The only solution available on the market capable to minimize Eddy current losses and keep metallic shell in contact to pumped liquid is the Hybrid containment shell. This has a minimum magnetic losses, but high temperature and pressure resistance, for this reason more adapt to the heavy duty application.


Magnetic Drive pump with Hybrid containment shell, 400kW motor, 9kW losses; Courtesy of M PUMPS


Advantages[edit]

  • There are no drive seals, therefore the risk of leaks is completely eradicated. This means that hazardous liquids can be pumped without spillages.
  • Less heat transfer from the motor—the pump chamber is separated from the motor by an air gap; this provides a thermal barrier.
  • Complete separation of the liquid means that liquid cannot seep into the motor from the pump.
  • Reduced friction.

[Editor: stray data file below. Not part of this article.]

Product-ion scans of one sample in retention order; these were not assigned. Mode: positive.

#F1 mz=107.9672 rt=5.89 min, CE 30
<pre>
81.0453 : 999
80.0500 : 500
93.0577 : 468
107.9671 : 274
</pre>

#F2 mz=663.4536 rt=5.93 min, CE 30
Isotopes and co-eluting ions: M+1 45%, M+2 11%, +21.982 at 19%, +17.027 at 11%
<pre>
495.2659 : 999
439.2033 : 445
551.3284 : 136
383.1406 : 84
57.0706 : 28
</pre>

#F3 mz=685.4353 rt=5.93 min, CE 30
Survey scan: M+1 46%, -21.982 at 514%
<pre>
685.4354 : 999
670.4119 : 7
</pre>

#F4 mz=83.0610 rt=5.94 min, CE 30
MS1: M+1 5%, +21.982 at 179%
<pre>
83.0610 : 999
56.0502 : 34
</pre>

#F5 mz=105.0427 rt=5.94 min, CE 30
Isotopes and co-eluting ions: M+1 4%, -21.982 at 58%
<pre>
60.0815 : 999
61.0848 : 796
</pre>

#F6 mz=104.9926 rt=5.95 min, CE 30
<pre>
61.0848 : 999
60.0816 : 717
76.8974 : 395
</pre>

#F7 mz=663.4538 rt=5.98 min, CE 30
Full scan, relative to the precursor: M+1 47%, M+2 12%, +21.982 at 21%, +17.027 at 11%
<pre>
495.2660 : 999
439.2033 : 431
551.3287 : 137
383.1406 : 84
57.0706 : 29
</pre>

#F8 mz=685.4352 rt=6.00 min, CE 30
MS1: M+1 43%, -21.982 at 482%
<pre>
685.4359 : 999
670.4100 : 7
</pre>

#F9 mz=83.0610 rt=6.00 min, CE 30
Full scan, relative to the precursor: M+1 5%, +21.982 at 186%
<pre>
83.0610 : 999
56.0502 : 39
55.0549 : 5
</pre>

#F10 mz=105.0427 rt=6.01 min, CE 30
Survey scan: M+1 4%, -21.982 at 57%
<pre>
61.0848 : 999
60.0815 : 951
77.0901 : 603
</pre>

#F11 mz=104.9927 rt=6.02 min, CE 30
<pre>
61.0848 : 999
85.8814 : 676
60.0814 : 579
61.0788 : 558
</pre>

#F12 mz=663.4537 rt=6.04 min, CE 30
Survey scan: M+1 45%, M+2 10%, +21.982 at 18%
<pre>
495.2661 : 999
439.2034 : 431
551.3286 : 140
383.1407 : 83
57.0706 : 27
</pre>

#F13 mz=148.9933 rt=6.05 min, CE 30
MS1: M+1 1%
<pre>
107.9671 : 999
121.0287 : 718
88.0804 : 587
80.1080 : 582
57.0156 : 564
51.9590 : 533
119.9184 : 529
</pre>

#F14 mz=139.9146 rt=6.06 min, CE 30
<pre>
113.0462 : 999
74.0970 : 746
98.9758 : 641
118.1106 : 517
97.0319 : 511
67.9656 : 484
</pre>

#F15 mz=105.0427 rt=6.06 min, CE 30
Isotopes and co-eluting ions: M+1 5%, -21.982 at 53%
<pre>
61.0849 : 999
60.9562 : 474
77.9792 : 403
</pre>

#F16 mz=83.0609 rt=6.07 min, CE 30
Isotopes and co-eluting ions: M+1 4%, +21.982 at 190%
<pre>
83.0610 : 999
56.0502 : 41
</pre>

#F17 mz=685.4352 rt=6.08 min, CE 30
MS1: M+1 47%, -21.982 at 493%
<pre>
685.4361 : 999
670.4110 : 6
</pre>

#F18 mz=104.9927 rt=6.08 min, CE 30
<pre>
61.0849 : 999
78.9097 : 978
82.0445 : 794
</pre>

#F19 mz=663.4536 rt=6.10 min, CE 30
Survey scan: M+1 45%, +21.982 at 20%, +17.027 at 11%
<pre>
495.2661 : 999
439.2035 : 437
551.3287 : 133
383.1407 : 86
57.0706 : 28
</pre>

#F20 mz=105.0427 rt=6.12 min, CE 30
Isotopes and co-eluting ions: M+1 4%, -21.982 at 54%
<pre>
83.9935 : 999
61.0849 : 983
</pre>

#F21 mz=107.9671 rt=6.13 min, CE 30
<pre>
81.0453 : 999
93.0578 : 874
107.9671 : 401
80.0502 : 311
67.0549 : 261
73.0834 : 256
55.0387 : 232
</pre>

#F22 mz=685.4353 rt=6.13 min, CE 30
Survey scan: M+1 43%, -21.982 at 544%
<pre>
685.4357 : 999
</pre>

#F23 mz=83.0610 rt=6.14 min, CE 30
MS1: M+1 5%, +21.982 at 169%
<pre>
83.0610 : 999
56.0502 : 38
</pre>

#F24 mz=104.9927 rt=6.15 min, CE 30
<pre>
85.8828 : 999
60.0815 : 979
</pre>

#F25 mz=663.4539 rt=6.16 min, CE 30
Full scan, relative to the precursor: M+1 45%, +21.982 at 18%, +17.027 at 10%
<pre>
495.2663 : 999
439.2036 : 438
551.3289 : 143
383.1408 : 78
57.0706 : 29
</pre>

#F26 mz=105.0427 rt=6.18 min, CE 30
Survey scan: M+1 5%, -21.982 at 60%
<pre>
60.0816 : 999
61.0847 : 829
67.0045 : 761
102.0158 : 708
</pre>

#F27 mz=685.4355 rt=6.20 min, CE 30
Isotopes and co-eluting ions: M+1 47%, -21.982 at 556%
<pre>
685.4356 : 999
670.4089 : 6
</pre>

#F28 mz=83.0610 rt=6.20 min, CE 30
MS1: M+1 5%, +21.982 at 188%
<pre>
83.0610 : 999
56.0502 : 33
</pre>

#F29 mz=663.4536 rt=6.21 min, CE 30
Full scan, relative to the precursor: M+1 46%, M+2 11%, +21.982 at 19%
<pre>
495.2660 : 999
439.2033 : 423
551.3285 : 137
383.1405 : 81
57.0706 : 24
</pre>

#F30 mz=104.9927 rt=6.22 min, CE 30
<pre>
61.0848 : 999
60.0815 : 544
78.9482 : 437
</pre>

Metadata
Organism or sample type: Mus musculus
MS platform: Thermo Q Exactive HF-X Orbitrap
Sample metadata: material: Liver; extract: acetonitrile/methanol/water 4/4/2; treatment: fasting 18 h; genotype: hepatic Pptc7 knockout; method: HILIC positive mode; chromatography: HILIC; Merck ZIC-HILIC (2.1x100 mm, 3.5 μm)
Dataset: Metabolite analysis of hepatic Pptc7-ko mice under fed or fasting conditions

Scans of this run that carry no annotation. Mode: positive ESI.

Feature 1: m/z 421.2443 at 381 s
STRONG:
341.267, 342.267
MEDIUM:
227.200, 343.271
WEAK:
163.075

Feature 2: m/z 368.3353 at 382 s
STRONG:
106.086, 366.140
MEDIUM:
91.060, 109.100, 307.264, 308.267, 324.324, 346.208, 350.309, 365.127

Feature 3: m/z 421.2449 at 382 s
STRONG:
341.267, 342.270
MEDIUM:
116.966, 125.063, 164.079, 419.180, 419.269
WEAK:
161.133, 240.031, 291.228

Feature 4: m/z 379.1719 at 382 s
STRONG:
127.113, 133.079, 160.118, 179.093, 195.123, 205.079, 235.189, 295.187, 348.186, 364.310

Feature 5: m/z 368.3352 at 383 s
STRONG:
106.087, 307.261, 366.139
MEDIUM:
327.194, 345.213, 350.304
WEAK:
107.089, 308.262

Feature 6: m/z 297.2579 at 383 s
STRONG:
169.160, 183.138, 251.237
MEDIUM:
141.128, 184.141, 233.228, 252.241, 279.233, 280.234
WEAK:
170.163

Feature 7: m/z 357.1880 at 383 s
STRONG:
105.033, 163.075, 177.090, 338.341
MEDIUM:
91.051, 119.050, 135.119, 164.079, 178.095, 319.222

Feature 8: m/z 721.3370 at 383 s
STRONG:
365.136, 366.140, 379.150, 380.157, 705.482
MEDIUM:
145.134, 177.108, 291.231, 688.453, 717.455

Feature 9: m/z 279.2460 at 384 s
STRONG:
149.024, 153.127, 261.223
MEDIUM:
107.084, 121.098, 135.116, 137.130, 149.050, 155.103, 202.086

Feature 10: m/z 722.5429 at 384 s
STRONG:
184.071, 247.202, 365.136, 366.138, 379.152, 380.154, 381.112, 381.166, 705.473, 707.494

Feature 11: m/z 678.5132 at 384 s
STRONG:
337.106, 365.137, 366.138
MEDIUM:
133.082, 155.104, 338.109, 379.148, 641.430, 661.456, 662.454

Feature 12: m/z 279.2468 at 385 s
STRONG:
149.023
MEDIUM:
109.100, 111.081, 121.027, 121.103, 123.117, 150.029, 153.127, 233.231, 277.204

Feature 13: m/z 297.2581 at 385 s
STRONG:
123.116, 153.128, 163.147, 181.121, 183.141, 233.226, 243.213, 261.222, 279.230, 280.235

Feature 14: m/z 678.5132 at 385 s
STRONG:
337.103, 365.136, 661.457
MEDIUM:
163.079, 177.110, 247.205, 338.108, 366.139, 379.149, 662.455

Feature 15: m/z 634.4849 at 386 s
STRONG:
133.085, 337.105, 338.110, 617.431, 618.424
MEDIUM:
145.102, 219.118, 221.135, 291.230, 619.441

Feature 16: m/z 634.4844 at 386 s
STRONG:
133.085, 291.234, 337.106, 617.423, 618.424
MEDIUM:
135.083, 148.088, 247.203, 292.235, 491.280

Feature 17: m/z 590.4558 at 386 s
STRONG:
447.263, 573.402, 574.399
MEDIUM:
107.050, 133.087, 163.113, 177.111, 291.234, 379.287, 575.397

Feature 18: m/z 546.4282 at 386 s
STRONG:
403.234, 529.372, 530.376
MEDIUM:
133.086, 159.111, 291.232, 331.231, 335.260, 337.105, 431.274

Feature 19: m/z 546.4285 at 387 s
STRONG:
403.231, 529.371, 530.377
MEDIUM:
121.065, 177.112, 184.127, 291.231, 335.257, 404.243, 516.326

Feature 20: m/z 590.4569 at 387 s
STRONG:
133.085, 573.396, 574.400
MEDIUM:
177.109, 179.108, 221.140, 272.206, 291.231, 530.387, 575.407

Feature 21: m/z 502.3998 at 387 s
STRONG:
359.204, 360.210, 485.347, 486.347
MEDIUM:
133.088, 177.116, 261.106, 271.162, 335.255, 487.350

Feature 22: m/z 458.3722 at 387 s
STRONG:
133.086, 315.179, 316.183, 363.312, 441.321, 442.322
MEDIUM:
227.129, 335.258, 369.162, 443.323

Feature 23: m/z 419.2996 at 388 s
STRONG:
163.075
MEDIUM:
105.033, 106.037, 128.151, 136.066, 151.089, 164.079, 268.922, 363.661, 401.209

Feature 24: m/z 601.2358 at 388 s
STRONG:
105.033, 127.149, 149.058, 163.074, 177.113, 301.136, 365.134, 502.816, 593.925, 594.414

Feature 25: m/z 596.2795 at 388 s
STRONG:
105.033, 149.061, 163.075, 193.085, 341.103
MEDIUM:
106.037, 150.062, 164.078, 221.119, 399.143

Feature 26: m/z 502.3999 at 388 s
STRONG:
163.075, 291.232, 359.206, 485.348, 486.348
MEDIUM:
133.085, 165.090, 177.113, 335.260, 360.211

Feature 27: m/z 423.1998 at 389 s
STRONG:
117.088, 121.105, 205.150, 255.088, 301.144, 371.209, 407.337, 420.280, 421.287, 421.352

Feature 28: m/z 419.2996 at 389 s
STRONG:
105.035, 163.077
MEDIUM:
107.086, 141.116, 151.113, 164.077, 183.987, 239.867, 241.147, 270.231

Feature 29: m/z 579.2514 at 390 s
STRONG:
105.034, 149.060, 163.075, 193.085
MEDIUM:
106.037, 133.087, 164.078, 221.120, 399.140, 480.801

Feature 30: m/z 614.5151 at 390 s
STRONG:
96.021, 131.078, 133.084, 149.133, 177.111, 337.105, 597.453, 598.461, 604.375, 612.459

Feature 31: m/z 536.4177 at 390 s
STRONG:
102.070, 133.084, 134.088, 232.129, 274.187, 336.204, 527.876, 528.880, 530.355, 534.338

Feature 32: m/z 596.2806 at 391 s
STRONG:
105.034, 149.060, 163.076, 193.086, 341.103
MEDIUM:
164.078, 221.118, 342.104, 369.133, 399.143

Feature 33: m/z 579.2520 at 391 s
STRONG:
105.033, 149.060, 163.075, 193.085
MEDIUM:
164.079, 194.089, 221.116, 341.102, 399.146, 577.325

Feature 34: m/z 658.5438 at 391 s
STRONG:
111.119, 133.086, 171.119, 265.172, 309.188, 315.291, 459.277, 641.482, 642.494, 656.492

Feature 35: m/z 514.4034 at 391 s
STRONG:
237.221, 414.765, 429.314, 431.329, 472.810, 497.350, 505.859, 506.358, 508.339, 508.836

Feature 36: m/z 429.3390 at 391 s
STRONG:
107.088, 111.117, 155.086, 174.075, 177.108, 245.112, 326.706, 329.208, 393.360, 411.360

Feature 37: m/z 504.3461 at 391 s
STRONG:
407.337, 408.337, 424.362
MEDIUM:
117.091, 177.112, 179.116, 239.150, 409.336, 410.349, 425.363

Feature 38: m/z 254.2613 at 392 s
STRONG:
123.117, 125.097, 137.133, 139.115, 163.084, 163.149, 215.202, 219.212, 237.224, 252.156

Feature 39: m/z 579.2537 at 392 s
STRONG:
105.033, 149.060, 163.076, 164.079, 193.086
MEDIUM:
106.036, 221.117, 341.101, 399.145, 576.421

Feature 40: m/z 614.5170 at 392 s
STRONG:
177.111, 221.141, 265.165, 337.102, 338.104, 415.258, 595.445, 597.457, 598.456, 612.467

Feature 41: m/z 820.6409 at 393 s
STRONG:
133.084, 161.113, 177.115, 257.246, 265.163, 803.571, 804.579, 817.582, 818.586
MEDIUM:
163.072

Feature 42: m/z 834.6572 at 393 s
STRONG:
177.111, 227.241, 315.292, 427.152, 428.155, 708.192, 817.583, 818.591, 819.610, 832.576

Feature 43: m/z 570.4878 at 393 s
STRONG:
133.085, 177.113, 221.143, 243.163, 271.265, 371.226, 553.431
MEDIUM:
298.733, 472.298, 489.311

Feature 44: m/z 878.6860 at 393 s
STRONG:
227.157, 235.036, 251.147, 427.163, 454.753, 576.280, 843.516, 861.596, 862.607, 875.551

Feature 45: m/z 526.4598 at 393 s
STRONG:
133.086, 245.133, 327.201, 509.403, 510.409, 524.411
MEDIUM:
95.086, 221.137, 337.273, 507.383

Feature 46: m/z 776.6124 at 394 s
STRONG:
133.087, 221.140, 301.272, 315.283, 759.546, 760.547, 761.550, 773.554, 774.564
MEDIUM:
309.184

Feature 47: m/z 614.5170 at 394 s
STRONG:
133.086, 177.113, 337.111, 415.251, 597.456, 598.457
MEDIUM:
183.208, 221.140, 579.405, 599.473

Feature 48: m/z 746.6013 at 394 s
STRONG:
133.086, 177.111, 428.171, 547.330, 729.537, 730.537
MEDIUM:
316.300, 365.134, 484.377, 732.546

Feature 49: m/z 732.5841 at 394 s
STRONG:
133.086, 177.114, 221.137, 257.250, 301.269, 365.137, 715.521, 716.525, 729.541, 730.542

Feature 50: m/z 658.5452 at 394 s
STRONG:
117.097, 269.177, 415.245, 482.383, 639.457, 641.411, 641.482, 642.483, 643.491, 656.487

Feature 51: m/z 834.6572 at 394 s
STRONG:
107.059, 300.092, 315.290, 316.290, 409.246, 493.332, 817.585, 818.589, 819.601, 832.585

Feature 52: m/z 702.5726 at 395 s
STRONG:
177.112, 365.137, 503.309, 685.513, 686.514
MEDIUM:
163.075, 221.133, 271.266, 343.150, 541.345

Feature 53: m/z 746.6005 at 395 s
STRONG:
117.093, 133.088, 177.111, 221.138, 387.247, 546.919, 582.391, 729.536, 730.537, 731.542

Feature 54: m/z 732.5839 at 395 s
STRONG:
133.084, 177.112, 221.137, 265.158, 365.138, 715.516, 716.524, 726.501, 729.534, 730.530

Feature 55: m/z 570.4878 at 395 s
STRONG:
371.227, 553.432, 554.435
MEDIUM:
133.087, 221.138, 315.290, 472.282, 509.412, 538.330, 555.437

• Magnetic coupling can be broken—if the load of the pump is too great. By the magnetic coupling 'breaking', it means the pump does not overload and get damaged.[7]

Eliminating the drive seals gets rid of leaks, friction loss, wear and noise. It provides complete separation of fluid from the pump drive, and nearly 100% transfer of motor power into pumping power.

Disadvantages[edit]

  • Liquids containing ferrous particles are problematic when a magnetic drive pump is used. This is due to the particles collecting on the impeller magnet, and over time causing the pump to stop working.
  • Some energy is lost in the coupling. This is primarily due to some magnetic resistance called "Eddy currents".
  • Traditionally Eddy currents reduce magnetic drive pump efficiency of about 20%. This disadvantage has been minimized by recent innovation Hybrid containment shell, and other non metallic containment shell systems, even if the latter have some limitations.
  • If unexpectedly heavy loads occur it may cause the coupling to slip.

Principle of operation[edit]

The impeller of such a pump is magnetically coupled with the motor, across a separation wall which is resistant to the fluid pumped. The motor drives a rotor carrying one or several pairs of permanent magnets, and these drag around a second pair(s) of permanent magnets attached to the pump impeller.

Containment shells for Magnetic Drive pumps[edit]